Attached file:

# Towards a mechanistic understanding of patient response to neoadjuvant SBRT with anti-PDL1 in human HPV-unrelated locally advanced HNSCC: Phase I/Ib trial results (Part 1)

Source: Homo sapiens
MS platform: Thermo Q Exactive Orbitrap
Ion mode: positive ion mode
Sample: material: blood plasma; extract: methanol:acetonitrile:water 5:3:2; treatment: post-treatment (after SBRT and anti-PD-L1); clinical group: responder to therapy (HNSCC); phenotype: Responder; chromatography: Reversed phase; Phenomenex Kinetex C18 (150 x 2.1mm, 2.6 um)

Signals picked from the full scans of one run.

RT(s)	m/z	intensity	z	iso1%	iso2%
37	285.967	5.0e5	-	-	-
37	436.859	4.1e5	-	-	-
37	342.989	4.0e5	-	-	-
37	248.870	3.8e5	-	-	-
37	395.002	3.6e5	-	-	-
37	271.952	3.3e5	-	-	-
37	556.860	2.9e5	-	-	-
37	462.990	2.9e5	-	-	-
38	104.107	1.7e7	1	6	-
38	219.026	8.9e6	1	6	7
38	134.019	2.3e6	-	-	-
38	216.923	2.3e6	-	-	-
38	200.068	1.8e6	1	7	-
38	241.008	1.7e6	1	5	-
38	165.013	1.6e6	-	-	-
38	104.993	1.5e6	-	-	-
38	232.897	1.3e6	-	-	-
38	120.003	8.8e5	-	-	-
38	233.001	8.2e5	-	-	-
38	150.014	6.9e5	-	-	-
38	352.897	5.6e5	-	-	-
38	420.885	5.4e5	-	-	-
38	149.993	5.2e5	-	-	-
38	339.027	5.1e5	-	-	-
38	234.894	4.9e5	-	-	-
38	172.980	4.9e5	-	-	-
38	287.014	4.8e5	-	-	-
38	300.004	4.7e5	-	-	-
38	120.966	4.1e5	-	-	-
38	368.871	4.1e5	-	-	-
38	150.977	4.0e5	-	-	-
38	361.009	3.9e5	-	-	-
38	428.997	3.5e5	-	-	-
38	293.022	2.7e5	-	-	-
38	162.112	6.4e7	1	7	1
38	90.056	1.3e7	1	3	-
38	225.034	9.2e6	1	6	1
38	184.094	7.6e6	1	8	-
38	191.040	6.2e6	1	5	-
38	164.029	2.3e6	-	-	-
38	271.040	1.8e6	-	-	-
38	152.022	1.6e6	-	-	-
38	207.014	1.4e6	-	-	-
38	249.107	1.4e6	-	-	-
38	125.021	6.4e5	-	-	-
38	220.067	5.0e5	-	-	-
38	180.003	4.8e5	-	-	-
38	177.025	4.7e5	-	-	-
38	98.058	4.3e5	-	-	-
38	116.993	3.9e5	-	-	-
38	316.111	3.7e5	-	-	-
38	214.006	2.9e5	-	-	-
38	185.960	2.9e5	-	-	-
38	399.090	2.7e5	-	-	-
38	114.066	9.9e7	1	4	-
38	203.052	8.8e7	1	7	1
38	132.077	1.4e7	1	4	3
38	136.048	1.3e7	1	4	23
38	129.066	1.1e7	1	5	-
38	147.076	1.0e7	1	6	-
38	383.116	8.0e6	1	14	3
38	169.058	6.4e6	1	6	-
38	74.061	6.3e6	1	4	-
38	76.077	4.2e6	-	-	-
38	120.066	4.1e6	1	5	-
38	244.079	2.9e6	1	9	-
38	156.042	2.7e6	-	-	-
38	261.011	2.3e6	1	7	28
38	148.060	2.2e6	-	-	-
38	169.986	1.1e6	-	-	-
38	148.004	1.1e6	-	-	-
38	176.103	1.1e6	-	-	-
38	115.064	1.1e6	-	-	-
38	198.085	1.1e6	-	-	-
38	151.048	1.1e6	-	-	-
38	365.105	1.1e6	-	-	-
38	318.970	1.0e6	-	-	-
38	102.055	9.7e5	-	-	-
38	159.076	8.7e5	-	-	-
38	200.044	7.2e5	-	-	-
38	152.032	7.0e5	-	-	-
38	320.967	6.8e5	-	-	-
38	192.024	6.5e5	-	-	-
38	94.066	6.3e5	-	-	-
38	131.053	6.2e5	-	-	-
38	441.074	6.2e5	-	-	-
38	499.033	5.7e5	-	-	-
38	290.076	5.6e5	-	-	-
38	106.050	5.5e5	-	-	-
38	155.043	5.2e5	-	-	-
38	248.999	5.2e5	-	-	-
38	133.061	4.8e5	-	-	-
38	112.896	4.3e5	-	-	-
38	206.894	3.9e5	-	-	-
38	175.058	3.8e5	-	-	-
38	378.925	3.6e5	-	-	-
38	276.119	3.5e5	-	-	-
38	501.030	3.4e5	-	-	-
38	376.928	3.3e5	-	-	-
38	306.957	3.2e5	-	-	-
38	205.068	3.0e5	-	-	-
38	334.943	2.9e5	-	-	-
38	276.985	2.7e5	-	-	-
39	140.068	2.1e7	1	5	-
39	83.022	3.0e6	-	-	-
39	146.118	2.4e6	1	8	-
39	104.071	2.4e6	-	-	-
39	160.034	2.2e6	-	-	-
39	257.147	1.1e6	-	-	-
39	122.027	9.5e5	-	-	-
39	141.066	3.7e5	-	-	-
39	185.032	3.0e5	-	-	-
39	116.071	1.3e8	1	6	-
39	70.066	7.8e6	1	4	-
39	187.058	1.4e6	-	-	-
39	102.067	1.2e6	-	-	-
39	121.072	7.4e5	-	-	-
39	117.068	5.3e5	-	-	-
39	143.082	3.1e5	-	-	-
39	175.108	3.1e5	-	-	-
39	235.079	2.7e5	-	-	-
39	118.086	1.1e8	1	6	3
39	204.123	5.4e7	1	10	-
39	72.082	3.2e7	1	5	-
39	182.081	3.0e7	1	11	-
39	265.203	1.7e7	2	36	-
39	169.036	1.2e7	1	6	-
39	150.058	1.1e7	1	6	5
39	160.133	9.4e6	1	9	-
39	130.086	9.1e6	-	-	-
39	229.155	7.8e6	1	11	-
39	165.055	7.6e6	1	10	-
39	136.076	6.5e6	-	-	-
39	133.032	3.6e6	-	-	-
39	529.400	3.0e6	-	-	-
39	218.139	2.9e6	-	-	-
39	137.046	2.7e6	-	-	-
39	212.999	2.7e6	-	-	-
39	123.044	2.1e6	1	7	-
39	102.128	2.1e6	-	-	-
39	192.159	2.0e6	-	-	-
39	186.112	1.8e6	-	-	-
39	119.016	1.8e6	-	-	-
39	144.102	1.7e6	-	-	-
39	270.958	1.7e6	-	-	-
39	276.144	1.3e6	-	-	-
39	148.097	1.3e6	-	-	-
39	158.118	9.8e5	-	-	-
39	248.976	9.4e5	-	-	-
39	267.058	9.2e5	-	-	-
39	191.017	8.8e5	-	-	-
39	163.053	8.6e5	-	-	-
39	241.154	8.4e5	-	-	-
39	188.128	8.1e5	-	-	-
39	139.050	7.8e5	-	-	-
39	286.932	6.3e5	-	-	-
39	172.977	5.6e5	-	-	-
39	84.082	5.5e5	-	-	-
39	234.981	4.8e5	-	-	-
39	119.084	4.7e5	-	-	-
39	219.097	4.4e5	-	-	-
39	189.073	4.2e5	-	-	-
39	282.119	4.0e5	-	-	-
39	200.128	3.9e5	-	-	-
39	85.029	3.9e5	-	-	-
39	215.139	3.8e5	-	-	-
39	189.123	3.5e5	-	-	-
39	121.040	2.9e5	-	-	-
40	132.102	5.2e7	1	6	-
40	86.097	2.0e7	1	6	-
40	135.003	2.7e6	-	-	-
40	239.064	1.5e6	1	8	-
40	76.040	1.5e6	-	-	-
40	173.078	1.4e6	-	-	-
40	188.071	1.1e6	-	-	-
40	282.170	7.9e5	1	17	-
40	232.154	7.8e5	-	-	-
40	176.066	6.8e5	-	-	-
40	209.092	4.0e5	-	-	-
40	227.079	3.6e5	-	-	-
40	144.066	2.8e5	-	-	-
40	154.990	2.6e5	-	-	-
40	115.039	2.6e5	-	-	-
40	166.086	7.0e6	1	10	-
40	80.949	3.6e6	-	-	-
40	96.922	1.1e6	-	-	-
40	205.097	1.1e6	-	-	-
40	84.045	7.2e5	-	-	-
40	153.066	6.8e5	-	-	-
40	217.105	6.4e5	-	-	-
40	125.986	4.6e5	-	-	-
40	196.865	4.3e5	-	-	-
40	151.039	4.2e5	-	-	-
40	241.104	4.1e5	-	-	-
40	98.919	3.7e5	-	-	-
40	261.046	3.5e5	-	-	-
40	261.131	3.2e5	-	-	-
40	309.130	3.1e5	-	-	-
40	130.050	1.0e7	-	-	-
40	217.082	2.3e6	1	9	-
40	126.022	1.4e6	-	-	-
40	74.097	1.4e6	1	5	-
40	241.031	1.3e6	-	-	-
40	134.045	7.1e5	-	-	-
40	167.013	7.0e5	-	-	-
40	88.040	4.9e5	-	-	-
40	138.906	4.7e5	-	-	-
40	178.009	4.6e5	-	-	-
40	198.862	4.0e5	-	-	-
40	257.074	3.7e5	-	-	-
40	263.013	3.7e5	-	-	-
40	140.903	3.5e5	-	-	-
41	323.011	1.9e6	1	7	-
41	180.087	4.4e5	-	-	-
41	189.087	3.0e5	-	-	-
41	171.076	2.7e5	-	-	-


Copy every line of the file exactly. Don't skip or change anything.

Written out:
# Towards a mechanistic understanding of patient response to neoadjuvant SBRT with anti-PDL1 in human HPV-unrelated locally advanced HNSCC: Phase I/Ib trial results (Part 1)

Source: Homo sapiens
MS platform: Thermo Q Exactive Orbitrap
Ion mode: positive ion mode
Sample: material: blood plasma; extract: methanol:acetonitrile:water 5:3:2; treatment: post-treatment (after SBRT and anti-PD-L1); clinical group: responder to therapy (HNSCC); phenotype: Responder; chromatography: Reversed phase; Phenomenex Kinetex C18 (150 x 2.1mm, 2.6 um)

Signals picked from the full scans of one run.

RT(s)	m/z	intensity	z	iso1%	iso2%
37	285.967	5.0e5	-	-	-
37	436.859	4.1e5	-	-	-
37	342.989	4.0e5	-	-	-
37	248.870	3.8e5	-	-	-
37	395.002	3.6e5	-	-	-
37	271.952	3.3e5	-	-	-
37	556.860	2.9e5	-	-	-
37	462.990	2.9e5	-	-	-
38	104.107	1.7e7	1	6	-
38	219.026	8.9e6	1	6	7
38	134.019	2.3e6	-	-	-
38	216.923	2.3e6	-	-	-
38	200.068	1.8e6	1	7	-
38	241.008	1.7e6	1	5	-
38	165.013	1.6e6	-	-	-
38	104.993	1.5e6	-	-	-
38	232.897	1.3e6	-	-	-
38	120.003	8.8e5	-	-	-
38	233.001	8.2e5	-	-	-
38	150.014	6.9e5	-	-	-
38	352.897	5.6e5	-	-	-
38	420.885	5.4e5	-	-	-
38	149.993	5.2e5	-	-	-
38	339.027	5.1e5	-	-	-
38	234.894	4.9e5	-	-	-
38	172.980	4.9e5	-	-	-
38	287.014	4.8e5	-	-	-
38	300.004	4.7e5	-	-	-
38	120.966	4.1e5	-	-	-
38	368.871	4.1e5	-	-	-
38	150.977	4.0e5	-	-	-
38	361.009	3.9e5	-	-	-
38	428.997	3.5e5	-	-	-
38	293.022	2.7e5	-	-	-
38	162.112	6.4e7	1	7	1
38	90.056	1.3e7	1	3	-
38	225.034	9.2e6	1	6	1
38	184.094	7.6e6	1	8	-
38	191.040	6.2e6	1	5	-
38	164.029	2.3e6	-	-	-
38	271.040	1.8e6	-	-	-
38	152.022	1.6e6	-	-	-
38	207.014	1.4e6	-	-	-
38	249.107	1.4e6	-	-	-
38	125.021	6.4e5	-	-	-
38	220.067	5.0e5	-	-	-
38	180.003	4.8e5	-	-	-
38	177.025	4.7e5	-	-	-
38	98.058	4.3e5	-	-	-
38	116.993	3.9e5	-	-	-
38	316.111	3.7e5	-	-	-
38	214.006	2.9e5	-	-	-
38	185.960	2.9e5	-	-	-
38	399.090	2.7e5	-	-	-
38	114.066	9.9e7	1	4	-
38	203.052	8.8e7	1	7	1
38	132.077	1.4e7	1	4	3
38	136.048	1.3e7	1	4	23
38	129.066	1.1e7	1	5	-
38	147.076	1.0e7	1	6	-
38	383.116	8.0e6	1	14	3
38	169.058	6.4e6	1	6	-
38	74.061	6.3e6	1	4	-
38	76.077	4.2e6	-	-	-
38	120.066	4.1e6	1	5	-
38	244.079	2.9e6	1	9	-
38	156.042	2.7e6	-	-	-
38	261.011	2.3e6	1	7	28
38	148.060	2.2e6	-	-	-
38	169.986	1.1e6	-	-	-
38	148.004	1.1e6	-	-	-
38	176.103	1.1e6	-	-	-
38	115.064	1.1e6	-	-	-
38	198.085	1.1e6	-	-	-
38	151.048	1.1e6	-	-	-
38	365.105	1.1e6	-	-	-
38	318.970	1.0e6	-	-	-
38	102.055	9.7e5	-	-	-
38	159.076	8.7e5	-	-	-
38	200.044	7.2e5	-	-	-
38	152.032	7.0e5	-	-	-
38	320.967	6.8e5	-	-	-
38	192.024	6.5e5	-	-	-
38	94.066	6.3e5	-	-	-
38	131.053	6.2e5	-	-	-
38	441.074	6.2e5	-	-	-
38	499.033	5.7e5	-	-	-
38	290.076	5.6e5	-	-	-
38	106.050	5.5e5	-	-	-
38	155.043	5.2e5	-	-	-
38	248.999	5.2e5	-	-	-
38	133.061	4.8e5	-	-	-
38	112.896	4.3e5	-	-	-
38	206.894	3.9e5	-	-	-
38	175.058	3.8e5	-	-	-
38	378.925	3.6e5	-	-	-
38	276.119	3.5e5	-	-	-
38	501.030	3.4e5	-	-	-
38	376.928	3.3e5	-	-	-
38	306.957	3.2e5	-	-	-
38	205.068	3.0e5	-	-	-
38	334.943	2.9e5	-	-	-
38	276.985	2.7e5	-	-	-
39	140.068	2.1e7	1	5	-
39	83.022	3.0e6	-	-	-
39	146.118	2.4e6	1	8	-
39	104.071	2.4e6	-	-	-
39	160.034	2.2e6	-	-	-
39	257.147	1.1e6	-	-	-
39	122.027	9.5e5	-	-	-
39	141.066	3.7e5	-	-	-
39	185.032	3.0e5	-	-	-
39	116.071	1.3e8	1	6	-
39	70.066	7.8e6	1	4	-
39	187.058	1.4e6	-	-	-
39	102.067	1.2e6	-	-	-
39	121.072	7.4e5	-	-	-
39	117.068	5.3e5	-	-	-
39	143.082	3.1e5	-	-	-
39	175.108	3.1e5	-	-	-
39	235.079	2.7e5	-	-	-
39	118.086	1.1e8	1	6	3
39	204.123	5.4e7	1	10	-
39	72.082	3.2e7	1	5	-
39	182.081	3.0e7	1	11	-
39	265.203	1.7e7	2	36	-
39	169.036	1.2e7	1	6	-
39	150.058	1.1e7	1	6	5
39	160.133	9.4e6	1	9	-
39	130.086	9.1e6	-	-	-
39	229.155	7.8e6	1	11	-
39	165.055	7.6e6	1	10	-
39	136.076	6.5e6	-	-	-
39	133.032	3.6e6	-	-	-
39	529.400	3.0e6	-	-	-
39	218.139	2.9e6	-	-	-
39	137.046	2.7e6	-	-	-
39	212.999	2.7e6	-	-	-
39	123.044	2.1e6	1	7	-
39	102.128	2.1e6	-	-	-
39	192.159	2.0e6	-	-	-
39	186.112	1.8e6	-	-	-
39	119.016	1.8e6	-	-	-
39	144.102	1.7e6	-	-	-
39	270.958	1.7e6	-	-	-
39	276.144	1.3e6	-	-	-
39	148.097	1.3e6	-	-	-
39	158.118	9.8e5	-	-	-
39	248.976	9.4e5	-	-	-
39	267.058	9.2e5	-	-	-
39	191.017	8.8e5	-	-	-
39	163.053	8.6e5	-	-	-
39	241.154	8.4e5	-	-	-
39	188.128	8.1e5	-	-	-
39	139.050	7.8e5	-	-	-
39	286.932	6.3e5	-	-	-
39	172.977	5.6e5	-	-	-
39	84.082	5.5e5	-	-	-
39	234.981	4.8e5	-	-	-
39	119.084	4.7e5	-	-	-
39	219.097	4.4e5	-	-	-
39	189.073	4.2e5	-	-	-
39	282.119	4.0e5	-	-	-
39	200.128	3.9e5	-	-	-
39	85.029	3.9e5	-	-	-
39	215.139	3.8e5	-	-	-
39	189.123	3.5e5	-	-	-
39	121.040	2.9e5	-	-	-
40	132.102	5.2e7	1	6	-
40	86.097	2.0e7	1	6	-
40	135.003	2.7e6	-	-	-
40	239.064	1.5e6	1	8	-
40	76.040	1.5e6	-	-	-
40	173.078	1.4e6	-	-	-
40	188.071	1.1e6	-	-	-
40	282.170	7.9e5	1	17	-
40	232.154	7.8e5	-	-	-
40	176.066	6.8e5	-	-	-
40	209.092	4.0e5	-	-	-
40	227.079	3.6e5	-	-	-
40	144.066	2.8e5	-	-	-
40	154.990	2.6e5	-	-	-
40	115.039	2.6e5	-	-	-
40	166.086	7.0e6	1	10	-
40	80.949	3.6e6	-	-	-
40	96.922	1.1e6	-	-	-
40	205.097	1.1e6	-	-	-
40	84.045	7.2e5	-	-	-
40	153.066	6.8e5	-	-	-
40	217.105	6.4e5	-	-	-
40	125.986	4.6e5	-	-	-
40	196.865	4.3e5	-	-	-
40	151.039	4.2e5	-	-	-
40	241.104	4.1e5	-	-	-
40	98.919	3.7e5	-	-	-
40	261.046	3.5e5	-	-	-
40	261.131	3.2e5	-	-	-
40	309.130	3.1e5	-	-	-
40	130.050	1.0e7	-	-	-
40	217.082	2.3e6	1	9	-
40	126.022	1.4e6	-	-	-
40	74.097	1.4e6	1	5	-
40	241.031	1.3e6	-	-	-
40	134.045	7.1e5	-	-	-
40	167.013	7.0e5	-	-	-
40	88.040	4.9e5	-	-	-
40	138.906	4.7e5	-	-	-
40	178.009	4.6e5	-	-	-
40	198.862	4.0e5	-	-	-
40	257.074	3.7e5	-	-	-
40	263.013	3.7e5	-	-	-
40	140.903	3.5e5	-	-	-
41	323.011	1.9e6	1	7	-
41	180.087	4.4e5	-	-	-
41	189.087	3.0e5	-	-	-
41	171.076	2.7e5	-	-	-